September 17, 1999

Energy Dept. To Expand Plan on Helping Nuclear Workers


WASHINGTON -- The Energy Department said Thursday that it would expand its proposal to compensate contractor workers made sick by nuclear weapons work to include workers at the uranium-processing plant in Paducah, Ky., and would ask Congress for money to increase medical monitoring and cleanup at similar processing plants in Tennessee and Ohio.

Energy Secretary Bill Richardson said in August that the department would seek to extend the benefits that are routinely provided to federal employees to the contractor workers in Pennsylvania who processed beryllium, a metal used almost exclusively in nuclear weapons. Richardson went to Paducah on Thursday to participate in a community meeting and describe the extension of the proposal.

The three processing plants separated isotopes of uranium to isolate the kind most useful for bombs and power plants.

The department has acknowledged for years that the plants, especially the Paducah Gaseous Diffusion Plant, also processed uranium with some plutonium in it. The Washington Post reported in August that plutonium may have made workers sick at the Paducah plant.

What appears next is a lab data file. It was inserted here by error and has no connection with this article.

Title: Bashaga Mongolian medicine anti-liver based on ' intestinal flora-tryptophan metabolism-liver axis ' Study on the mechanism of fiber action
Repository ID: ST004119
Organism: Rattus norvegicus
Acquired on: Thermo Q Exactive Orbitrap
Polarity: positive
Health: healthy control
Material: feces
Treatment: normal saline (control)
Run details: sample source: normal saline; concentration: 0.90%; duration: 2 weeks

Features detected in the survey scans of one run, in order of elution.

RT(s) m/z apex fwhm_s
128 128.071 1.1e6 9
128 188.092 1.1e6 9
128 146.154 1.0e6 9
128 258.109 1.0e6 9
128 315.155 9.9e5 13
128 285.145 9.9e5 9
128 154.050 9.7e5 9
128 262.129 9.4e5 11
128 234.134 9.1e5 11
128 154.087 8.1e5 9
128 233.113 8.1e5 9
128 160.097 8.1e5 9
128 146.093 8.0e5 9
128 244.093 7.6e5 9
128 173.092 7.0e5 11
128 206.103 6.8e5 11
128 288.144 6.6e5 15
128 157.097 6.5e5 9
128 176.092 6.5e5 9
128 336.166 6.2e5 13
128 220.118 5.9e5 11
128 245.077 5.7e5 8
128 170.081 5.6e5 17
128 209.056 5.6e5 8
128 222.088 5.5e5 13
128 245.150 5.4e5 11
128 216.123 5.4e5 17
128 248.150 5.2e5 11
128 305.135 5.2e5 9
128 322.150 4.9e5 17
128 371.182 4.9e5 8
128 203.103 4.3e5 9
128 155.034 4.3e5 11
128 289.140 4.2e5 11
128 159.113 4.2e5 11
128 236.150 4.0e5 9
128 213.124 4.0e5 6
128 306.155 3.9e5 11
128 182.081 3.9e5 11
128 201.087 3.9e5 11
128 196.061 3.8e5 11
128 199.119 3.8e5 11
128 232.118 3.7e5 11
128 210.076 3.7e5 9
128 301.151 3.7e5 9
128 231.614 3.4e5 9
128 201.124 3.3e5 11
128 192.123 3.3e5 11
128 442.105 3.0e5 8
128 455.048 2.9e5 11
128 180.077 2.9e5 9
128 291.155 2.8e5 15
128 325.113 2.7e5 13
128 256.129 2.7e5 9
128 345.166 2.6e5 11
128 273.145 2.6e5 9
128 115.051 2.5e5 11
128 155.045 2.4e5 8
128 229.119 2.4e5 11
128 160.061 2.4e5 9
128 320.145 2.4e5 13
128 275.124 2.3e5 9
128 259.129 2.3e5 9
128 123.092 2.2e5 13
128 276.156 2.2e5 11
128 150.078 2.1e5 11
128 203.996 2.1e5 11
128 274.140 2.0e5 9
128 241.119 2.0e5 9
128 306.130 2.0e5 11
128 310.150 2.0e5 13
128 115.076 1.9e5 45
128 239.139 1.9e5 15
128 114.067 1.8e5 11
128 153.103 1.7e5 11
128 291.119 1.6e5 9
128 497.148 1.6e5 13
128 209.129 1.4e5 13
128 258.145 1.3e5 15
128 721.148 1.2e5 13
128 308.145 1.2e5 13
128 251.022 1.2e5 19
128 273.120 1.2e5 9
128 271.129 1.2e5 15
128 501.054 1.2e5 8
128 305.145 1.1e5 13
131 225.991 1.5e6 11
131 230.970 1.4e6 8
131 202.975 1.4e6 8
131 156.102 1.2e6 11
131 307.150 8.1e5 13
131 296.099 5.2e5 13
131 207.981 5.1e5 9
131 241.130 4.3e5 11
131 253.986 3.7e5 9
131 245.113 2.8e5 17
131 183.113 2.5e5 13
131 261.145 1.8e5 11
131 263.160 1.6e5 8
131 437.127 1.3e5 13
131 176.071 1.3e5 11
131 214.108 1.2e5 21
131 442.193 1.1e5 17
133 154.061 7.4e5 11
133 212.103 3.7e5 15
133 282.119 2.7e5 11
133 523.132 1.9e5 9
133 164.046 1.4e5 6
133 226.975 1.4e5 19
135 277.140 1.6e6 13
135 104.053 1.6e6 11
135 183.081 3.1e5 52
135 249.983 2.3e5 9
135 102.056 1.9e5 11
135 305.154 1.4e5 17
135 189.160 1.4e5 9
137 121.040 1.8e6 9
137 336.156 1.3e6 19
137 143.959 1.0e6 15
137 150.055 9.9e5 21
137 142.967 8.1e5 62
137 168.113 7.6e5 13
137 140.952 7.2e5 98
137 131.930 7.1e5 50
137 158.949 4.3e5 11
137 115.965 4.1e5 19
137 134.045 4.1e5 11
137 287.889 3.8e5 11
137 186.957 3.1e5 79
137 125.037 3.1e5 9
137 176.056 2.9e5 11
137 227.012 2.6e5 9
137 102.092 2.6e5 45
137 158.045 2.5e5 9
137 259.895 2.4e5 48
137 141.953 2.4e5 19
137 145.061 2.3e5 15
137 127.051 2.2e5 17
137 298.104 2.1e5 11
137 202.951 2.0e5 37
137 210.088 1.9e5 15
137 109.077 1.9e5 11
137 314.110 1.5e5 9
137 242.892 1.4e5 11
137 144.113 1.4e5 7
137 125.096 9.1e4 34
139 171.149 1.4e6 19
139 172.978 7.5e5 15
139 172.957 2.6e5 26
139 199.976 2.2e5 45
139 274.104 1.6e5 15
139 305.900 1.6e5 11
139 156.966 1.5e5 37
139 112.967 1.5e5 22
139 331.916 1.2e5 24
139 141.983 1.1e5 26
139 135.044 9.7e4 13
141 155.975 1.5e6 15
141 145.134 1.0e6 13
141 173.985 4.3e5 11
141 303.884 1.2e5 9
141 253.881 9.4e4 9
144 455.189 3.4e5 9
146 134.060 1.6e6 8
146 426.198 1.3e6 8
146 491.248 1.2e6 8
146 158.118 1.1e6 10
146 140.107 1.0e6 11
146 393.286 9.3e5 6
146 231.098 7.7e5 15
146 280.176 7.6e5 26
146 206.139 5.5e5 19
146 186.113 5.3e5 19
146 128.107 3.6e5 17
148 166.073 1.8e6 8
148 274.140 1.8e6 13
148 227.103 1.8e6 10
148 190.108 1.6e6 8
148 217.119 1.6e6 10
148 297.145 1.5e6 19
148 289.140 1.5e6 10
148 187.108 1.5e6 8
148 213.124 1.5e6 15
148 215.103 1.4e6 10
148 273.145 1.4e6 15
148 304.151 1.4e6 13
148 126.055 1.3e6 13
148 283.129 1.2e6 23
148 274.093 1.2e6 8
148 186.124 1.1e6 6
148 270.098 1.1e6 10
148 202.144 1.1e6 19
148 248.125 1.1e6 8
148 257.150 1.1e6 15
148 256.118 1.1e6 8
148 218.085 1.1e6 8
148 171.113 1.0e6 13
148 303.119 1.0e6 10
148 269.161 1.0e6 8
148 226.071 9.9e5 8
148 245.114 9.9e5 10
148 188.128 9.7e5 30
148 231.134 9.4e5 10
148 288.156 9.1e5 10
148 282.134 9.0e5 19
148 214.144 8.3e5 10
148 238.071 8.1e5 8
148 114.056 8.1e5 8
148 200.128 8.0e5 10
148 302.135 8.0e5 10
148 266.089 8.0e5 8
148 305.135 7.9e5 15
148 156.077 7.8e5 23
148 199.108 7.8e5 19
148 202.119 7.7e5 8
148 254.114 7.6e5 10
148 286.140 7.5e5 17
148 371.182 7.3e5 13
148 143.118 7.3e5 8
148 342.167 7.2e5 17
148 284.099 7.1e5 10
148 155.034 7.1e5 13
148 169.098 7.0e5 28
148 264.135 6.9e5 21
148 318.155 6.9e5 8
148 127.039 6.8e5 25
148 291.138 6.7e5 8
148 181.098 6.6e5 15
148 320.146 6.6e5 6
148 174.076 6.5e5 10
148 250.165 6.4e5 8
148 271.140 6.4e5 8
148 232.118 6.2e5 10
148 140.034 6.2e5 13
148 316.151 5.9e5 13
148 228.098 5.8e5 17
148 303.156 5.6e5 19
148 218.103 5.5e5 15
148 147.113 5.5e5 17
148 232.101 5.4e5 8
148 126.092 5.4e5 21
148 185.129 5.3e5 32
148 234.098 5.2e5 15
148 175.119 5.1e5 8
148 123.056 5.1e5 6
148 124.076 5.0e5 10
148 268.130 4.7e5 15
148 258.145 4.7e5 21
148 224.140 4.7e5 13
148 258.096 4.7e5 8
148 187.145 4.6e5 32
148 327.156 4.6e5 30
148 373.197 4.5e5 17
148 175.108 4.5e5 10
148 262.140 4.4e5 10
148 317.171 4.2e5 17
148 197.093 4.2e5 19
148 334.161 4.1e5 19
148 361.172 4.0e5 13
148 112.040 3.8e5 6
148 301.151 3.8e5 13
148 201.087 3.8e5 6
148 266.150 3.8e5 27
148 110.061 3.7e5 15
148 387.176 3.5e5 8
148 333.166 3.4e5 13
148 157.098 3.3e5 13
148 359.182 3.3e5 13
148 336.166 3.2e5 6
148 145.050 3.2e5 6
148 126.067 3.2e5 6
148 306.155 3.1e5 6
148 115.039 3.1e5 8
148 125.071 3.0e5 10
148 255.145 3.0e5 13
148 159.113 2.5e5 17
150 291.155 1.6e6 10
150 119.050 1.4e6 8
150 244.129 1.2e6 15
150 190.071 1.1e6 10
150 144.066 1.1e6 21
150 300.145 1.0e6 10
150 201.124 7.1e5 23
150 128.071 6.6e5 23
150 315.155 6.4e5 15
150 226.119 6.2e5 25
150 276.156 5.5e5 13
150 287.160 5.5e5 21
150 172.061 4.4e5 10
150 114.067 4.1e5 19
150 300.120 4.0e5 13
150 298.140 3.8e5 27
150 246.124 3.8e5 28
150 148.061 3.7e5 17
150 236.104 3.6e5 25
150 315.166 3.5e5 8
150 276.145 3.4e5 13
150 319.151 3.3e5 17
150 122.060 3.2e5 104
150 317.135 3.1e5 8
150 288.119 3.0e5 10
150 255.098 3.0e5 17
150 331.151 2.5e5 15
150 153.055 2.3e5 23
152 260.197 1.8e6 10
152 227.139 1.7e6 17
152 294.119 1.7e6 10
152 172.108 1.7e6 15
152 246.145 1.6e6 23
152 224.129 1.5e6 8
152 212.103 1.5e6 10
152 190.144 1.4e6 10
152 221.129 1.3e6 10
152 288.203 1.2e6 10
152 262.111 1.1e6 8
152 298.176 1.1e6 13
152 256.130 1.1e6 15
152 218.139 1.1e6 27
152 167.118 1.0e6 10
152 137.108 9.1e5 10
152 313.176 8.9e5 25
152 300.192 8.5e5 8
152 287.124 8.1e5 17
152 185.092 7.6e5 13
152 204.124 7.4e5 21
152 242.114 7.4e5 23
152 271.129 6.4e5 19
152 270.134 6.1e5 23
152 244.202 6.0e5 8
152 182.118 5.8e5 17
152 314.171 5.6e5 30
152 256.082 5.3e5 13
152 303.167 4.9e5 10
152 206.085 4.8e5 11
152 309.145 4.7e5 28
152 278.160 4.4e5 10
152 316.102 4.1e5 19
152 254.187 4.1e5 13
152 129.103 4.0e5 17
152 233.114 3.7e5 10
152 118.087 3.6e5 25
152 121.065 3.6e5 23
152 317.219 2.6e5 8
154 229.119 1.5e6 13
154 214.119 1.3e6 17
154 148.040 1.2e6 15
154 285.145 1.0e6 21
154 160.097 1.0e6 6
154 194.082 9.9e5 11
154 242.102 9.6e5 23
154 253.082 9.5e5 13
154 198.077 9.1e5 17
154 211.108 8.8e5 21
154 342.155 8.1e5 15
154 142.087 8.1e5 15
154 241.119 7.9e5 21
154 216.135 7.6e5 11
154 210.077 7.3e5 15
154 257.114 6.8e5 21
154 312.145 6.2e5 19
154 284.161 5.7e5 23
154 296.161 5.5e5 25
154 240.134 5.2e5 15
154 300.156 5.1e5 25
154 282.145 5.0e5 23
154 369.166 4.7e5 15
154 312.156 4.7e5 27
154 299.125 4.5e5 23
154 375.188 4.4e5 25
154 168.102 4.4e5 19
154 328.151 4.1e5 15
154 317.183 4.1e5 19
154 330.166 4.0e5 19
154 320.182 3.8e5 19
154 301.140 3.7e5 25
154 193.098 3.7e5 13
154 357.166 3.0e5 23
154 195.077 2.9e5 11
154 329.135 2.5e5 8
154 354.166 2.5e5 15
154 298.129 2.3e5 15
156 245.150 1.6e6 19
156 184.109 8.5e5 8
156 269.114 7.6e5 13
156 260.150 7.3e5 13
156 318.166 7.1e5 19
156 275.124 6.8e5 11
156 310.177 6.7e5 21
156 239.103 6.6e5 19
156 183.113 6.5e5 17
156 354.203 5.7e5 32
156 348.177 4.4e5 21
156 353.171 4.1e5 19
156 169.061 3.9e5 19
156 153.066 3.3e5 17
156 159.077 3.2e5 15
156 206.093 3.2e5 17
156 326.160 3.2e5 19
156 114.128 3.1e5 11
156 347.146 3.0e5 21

Dr. David Michaels, assistant secretary of energy for environment, safety and health, said in a telephone interview that the Clinton administration was trying to determine whether other workers had been made ill, and whether they were being fairly treated under state workmen's compensation programs.

The administration will propose spending $21.8 million, including $7 million for medical monitoring and $14.8 million for accelerated cleanup efforts at Paducah and at Portsmouth, Ohio. The third gaseous diffusion plant is at Oak Ridge, Tenn.

The proposal has set off new arguments about the allocation of resources at the Energy Department. Representative Ted Strickland, an Ohio Democrat whose district includes the Portsmouth plant, said, "If people have been harmed, we ought to know that and accept responsibility, regardless of where."

Strickland said he was told by several department officials that they wanted to include all three uranium processing plants, but that the Defense Department, which has numerous contractor employees who may also have been exposed to radiation, and the Justice Department, which represents the federal government in court cases, thought this would set a bad precedent. The program at Paducah, whose costs the Energy Department has not stated, is described as a pilot program.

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